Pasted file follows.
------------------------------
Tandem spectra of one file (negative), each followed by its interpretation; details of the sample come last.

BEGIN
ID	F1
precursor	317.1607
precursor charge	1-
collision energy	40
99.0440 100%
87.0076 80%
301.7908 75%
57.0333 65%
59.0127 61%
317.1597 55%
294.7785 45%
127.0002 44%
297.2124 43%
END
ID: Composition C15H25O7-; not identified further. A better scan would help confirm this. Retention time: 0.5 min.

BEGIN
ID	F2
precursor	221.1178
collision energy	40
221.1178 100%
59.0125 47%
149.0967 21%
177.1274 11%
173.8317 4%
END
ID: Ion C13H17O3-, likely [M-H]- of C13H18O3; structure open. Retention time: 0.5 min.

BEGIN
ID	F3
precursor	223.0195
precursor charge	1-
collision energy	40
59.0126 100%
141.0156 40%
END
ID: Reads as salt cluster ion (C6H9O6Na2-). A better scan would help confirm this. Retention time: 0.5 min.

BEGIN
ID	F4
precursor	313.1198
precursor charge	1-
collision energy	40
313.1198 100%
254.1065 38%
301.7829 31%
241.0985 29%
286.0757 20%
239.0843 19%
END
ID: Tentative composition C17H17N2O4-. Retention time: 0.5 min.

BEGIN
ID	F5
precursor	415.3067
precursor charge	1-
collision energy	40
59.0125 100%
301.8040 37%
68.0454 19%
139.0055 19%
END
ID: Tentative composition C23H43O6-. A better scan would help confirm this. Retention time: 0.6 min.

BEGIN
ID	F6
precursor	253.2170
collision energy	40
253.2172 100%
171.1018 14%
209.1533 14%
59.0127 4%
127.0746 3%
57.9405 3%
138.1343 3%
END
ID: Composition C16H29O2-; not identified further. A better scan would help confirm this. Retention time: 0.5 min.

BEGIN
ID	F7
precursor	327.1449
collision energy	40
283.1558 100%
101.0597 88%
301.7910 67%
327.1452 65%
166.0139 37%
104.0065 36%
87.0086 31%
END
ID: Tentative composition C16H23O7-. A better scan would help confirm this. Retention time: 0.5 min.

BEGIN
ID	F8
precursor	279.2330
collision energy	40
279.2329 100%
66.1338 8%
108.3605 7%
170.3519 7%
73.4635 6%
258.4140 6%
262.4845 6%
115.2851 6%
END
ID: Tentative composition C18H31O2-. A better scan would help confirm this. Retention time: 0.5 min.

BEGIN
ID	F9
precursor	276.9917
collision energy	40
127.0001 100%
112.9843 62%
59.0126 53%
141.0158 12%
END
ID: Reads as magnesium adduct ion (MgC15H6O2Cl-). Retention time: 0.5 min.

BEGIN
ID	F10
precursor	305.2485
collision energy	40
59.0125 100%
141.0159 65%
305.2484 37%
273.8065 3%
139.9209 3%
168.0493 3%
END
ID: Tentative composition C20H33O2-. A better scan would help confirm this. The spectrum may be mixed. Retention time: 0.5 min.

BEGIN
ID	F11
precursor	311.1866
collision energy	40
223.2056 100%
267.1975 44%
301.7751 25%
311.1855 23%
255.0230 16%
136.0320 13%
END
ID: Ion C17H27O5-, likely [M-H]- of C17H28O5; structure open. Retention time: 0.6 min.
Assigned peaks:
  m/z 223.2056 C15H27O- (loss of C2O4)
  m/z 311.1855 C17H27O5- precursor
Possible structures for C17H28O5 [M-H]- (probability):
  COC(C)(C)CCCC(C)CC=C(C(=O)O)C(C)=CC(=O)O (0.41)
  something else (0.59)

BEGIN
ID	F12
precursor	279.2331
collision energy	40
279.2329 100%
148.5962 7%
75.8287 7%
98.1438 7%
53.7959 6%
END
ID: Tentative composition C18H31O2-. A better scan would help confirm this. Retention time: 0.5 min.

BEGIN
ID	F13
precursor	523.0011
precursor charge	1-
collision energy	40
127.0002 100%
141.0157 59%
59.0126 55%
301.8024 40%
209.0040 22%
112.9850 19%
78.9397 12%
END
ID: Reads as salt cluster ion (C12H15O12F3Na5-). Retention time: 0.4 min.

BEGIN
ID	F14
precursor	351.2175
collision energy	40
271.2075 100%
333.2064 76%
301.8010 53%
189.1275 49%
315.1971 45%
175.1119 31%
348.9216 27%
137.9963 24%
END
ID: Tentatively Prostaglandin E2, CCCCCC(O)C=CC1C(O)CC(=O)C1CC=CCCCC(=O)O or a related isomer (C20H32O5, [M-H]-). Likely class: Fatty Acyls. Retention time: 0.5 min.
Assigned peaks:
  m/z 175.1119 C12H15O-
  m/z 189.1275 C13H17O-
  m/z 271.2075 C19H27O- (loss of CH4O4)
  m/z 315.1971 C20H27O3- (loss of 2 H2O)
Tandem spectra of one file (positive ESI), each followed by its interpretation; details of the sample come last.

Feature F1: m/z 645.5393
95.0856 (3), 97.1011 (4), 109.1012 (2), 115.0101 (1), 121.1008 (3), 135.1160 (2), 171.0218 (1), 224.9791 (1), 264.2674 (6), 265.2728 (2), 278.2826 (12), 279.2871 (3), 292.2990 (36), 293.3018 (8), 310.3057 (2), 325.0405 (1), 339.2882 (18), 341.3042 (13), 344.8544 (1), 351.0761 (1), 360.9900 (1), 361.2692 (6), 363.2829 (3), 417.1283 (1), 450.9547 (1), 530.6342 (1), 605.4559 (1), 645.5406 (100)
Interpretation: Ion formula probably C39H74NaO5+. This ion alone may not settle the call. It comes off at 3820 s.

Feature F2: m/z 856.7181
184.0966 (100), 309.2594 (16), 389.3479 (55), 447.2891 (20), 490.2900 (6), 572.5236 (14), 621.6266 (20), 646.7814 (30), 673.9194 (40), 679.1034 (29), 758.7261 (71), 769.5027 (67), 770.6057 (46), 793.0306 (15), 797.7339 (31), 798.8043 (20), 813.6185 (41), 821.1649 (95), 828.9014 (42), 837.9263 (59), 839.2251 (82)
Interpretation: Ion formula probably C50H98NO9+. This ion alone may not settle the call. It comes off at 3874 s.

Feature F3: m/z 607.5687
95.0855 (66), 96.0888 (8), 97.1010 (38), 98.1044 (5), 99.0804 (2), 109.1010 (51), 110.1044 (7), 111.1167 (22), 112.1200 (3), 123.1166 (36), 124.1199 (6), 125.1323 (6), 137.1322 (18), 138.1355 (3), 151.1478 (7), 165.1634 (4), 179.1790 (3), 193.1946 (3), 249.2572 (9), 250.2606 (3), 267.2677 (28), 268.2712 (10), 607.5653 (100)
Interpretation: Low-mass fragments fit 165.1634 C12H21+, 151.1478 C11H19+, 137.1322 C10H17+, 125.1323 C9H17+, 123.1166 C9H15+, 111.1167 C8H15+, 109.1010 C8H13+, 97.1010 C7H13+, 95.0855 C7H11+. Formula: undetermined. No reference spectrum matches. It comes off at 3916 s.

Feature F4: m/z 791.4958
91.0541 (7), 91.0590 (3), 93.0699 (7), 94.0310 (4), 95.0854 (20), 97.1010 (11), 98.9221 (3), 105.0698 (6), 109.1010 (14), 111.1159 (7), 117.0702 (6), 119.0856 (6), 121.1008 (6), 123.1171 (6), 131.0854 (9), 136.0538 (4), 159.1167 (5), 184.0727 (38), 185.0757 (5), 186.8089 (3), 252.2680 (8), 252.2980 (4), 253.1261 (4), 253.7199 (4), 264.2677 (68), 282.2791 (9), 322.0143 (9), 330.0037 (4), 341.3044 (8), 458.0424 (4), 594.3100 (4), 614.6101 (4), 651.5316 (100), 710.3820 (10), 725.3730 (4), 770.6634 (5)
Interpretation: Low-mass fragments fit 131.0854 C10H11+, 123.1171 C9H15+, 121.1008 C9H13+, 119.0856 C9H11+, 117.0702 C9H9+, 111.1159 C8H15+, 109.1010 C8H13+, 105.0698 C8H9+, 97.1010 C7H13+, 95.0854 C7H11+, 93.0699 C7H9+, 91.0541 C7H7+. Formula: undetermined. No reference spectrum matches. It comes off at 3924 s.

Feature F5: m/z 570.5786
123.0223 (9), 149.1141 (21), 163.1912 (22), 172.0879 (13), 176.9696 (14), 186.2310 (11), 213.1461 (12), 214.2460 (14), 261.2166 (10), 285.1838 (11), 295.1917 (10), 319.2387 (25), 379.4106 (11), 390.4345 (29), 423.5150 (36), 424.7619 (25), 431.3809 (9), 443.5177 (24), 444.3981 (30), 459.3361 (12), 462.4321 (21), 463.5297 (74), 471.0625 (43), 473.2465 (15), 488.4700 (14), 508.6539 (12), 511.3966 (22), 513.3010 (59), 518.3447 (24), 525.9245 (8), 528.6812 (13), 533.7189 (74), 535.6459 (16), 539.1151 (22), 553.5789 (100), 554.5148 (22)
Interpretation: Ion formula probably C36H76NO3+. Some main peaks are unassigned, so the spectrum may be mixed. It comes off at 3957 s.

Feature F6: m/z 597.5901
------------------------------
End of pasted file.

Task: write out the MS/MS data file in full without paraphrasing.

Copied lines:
Tandem spectra of one file (negative), each followed by its interpretation; details of the sample come last.

BEGIN
ID	F1
precursor	317.1607
precursor charge	1-
collision energy	40
99.0440 100%
87.0076 80%
301.7908 75%
57.0333 65%
59.0127 61%
317.1597 55%
294.7785 45%
127.0002 44%
297.2124 43%
END
ID: Composition C15H25O7-; not identified further. A better scan would help confirm this. Retention time: 0.5 min.

BEGIN
ID	F2
precursor	221.1178
collision energy	40
221.1178 100%
59.0125 47%
149.0967 21%
177.1274 11%
173.8317 4%
END
ID: Ion C13H17O3-, likely [M-H]- of C13H18O3; structure open. Retention time: 0.5 min.

BEGIN
ID	F3
precursor	223.0195
precursor charge	1-
collision energy	40
59.0126 100%
141.0156 40%
END
ID: Reads as salt cluster ion (C6H9O6Na2-). A better scan would help confirm this. Retention time: 0.5 min.

BEGIN
ID	F4
precursor	313.1198
precursor charge	1-
collision energy	40
313.1198 100%
254.1065 38%
301.7829 31%
241.0985 29%
286.0757 20%
239.0843 19%
END
ID: Tentative composition C17H17N2O4-. Retention time: 0.5 min.

BEGIN
ID	F5
precursor	415.3067
precursor charge	1-
collision energy	40
59.0125 100%
301.8040 37%
68.0454 19%
139.0055 19%
END
ID: Tentative composition C23H43O6-. A better scan would help confirm this. Retention time: 0.6 min.

BEGIN
ID	F6
precursor	253.2170
collision energy	40
253.2172 100%
171.1018 14%
209.1533 14%
59.0127 4%
127.0746 3%
57.9405 3%
138.1343 3%
END
ID: Composition C16H29O2-; not identified further. A better scan would help confirm this. Retention time: 0.5 min.

BEGIN
ID	F7
precursor	327.1449
collision energy	40
283.1558 100%
101.0597 88%
301.7910 67%
327.1452 65%
166.0139 37%
104.0065 36%
87.0086 31%
END
ID: Tentative composition C16H23O7-. A better scan would help confirm this. Retention time: 0.5 min.

BEGIN
ID	F8
precursor	279.2330
collision energy	40
279.2329 100%
66.1338 8%
108.3605 7%
170.3519 7%
73.4635 6%
258.4140 6%
262.4845 6%
115.2851 6%
END
ID: Tentative composition C18H31O2-. A better scan would help confirm this. Retention time: 0.5 min.

BEGIN
ID	F9
precursor	276.9917
collision energy	40
127.0001 100%
112.9843 62%
59.0126 53%
141.0158 12%
END
ID: Reads as magnesium adduct ion (MgC15H6O2Cl-). Retention time: 0.5 min.

BEGIN
ID	F10
precursor	305.2485
collision energy	40
59.0125 100%
141.0159 65%
305.2484 37%
273.8065 3%
139.9209 3%
168.0493 3%
END
ID: Tentative composition C20H33O2-. A better scan would help confirm this. The spectrum may be mixed. Retention time: 0.5 min.

BEGIN
ID	F11
precursor	311.1866
collision energy	40
223.2056 100%
267.1975 44%
301.7751 25%
311.1855 23%
255.0230 16%
136.0320 13%
END
ID: Ion C17H27O5-, likely [M-H]- of C17H28O5; structure open. Retention time: 0.6 min.
Assigned peaks:
  m/z 223.2056 C15H27O- (loss of C2O4)
  m/z 311.1855 C17H27O5- precursor
Possible structures for C17H28O5 [M-H]- (probability):
  COC(C)(C)CCCC(C)CC=C(C(=O)O)C(C)=CC(=O)O (0.41)
  something else (0.59)

BEGIN
ID	F12
precursor	279.2331
collision energy	40
279.2329 100%
148.5962 7%
75.8287 7%
98.1438 7%
53.7959 6%
END
ID: Tentative composition C18H31O2-. A better scan would help confirm this. Retention time: 0.5 min.

BEGIN
ID	F13
precursor	523.0011
precursor charge	1-
collision energy	40
127.0002 100%
141.0157 59%
59.0126 55%
301.8024 40%
209.0040 22%
112.9850 19%
78.9397 12%
END
ID: Reads as salt cluster ion (C12H15O12F3Na5-). Retention time: 0.4 min.

BEGIN
ID	F14
precursor	351.2175
collision energy	40
271.2075 100%
333.2064 76%
301.8010 53%
189.1275 49%
315.1971 45%
175.1119 31%
348.9216 27%
137.9963 24%
END
ID: Tentatively Prostaglandin E2, CCCCCC(O)C=CC1C(O)CC(=O)C1CC=CCCCC(=O)O or a related isomer (C20H32O5, [M-H]-). Likely class: Fatty Acyls. Retention time: 0.5 min.
Assigned peaks:
  m/z 175.1119 C12H15O-
  m/z 189.1275 C13H17O-
  m/z 271.2075 C19H27O- (loss of CH4O4)
  m/z 315.1971 C20H27O3- (loss of 2 H2O)
Tandem spectra of one file (positive ESI), each followed by its interpretation; details of the sample come last.

Feature F1: m/z 645.5393
95.0856 (3), 97.1011 (4), 109.1012 (2), 115.0101 (1), 121.1008 (3), 135.1160 (2), 171.0218 (1), 224.9791 (1), 264.2674 (6), 265.2728 (2), 278.2826 (12), 279.2871 (3), 292.2990 (36), 293.3018 (8), 310.3057 (2), 325.0405 (1), 339.2882 (18), 341.3042 (13), 344.8544 (1), 351.0761 (1), 360.9900 (1), 361.2692 (6), 363.2829 (3), 417.1283 (1), 450.9547 (1), 530.6342 (1), 605.4559 (1), 645.5406 (100)
Interpretation: Ion formula probably C39H74NaO5+. This ion alone may not settle the call. It comes off at 3820 s.

Feature F2: m/z 856.7181
184.0966 (100), 309.2594 (16), 389.3479 (55), 447.2891 (20), 490.2900 (6), 572.5236 (14), 621.6266 (20), 646.7814 (30), 673.9194 (40), 679.1034 (29), 758.7261 (71), 769.5027 (67), 770.6057 (46), 793.0306 (15), 797.7339 (31), 798.8043 (20), 813.6185 (41), 821.1649 (95), 828.9014 (42), 837.9263 (59), 839.2251 (82)
Interpretation: Ion formula probably C50H98NO9+. This ion alone may not settle the call. It comes off at 3874 s.

Feature F3: m/z 607.5687
95.0855 (66), 96.0888 (8), 97.1010 (38), 98.1044 (5), 99.0804 (2), 109.1010 (51), 110.1044 (7), 111.1167 (22), 112.1200 (3), 123.1166 (36), 124.1199 (6), 125.1323 (6), 137.1322 (18), 138.1355 (3), 151.1478 (7), 165.1634 (4), 179.1790 (3), 193.1946 (3), 249.2572 (9), 250.2606 (3), 267.2677 (28), 268.2712 (10), 607.5653 (100)
Interpretation: Low-mass fragments fit 165.1634 C12H21+, 151.1478 C11H19+, 137.1322 C10H17+, 125.1323 C9H17+, 123.1166 C9H15+, 111.1167 C8H15+, 109.1010 C8H13+, 97.1010 C7H13+, 95.0855 C7H11+. Formula: undetermined. No reference spectrum matches. It comes off at 3916 s.

Feature F4: m/z 791.4958
91.0541 (7), 91.0590 (3), 93.0699 (7), 94.0310 (4), 95.0854 (20), 97.1010 (11), 98.9221 (3), 105.0698 (6), 109.1010 (14), 111.1159 (7), 117.0702 (6), 119.0856 (6), 121.1008 (6), 123.1171 (6), 131.0854 (9), 136.0538 (4), 159.1167 (5), 184.0727 (38), 185.0757 (5), 186.8089 (3), 252.2680 (8), 252.2980 (4), 253.1261 (4), 253.7199 (4), 264.2677 (68), 282.2791 (9), 322.0143 (9), 330.0037 (4), 341.3044 (8), 458.0424 (4), 594.3100 (4), 614.6101 (4), 651.5316 (100), 710.3820 (10), 725.3730 (4), 770.6634 (5)
Interpretation: Low-mass fragments fit 131.0854 C10H11+, 123.1171 C9H15+, 121.1008 C9H13+, 119.0856 C9H11+, 117.0702 C9H9+, 111.1159 C8H15+, 109.1010 C8H13+, 105.0698 C8H9+, 97.1010 C7H13+, 95.0854 C7H11+, 93.0699 C7H9+, 91.0541 C7H7+. Formula: undetermined. No reference spectrum matches. It comes off at 3924 s.

Feature F5: m/z 570.5786
123.0223 (9), 149.1141 (21), 163.1912 (22), 172.0879 (13), 176.9696 (14), 186.2310 (11), 213.1461 (12), 214.2460 (14), 261.2166 (10), 285.1838 (11), 295.1917 (10), 319.2387 (25), 379.4106 (11), 390.4345 (29), 423.5150 (36), 424.7619 (25), 431.3809 (9), 443.5177 (24), 444.3981 (30), 459.3361 (12), 462.4321 (21), 463.5297 (74), 471.0625 (43), 473.2465 (15), 488.4700 (14), 508.6539 (12), 511.3966 (22), 513.3010 (59), 518.3447 (24), 525.9245 (8), 528.6812 (13), 533.7189 (74), 535.6459 (16), 539.1151 (22), 553.5789 (100), 554.5148 (22)
Interpretation: Ion formula probably C36H76NO3+. Some main peaks are unassigned, so the spectrum may be mixed. It comes off at 3957 s.

Feature F6: m/z 597.5901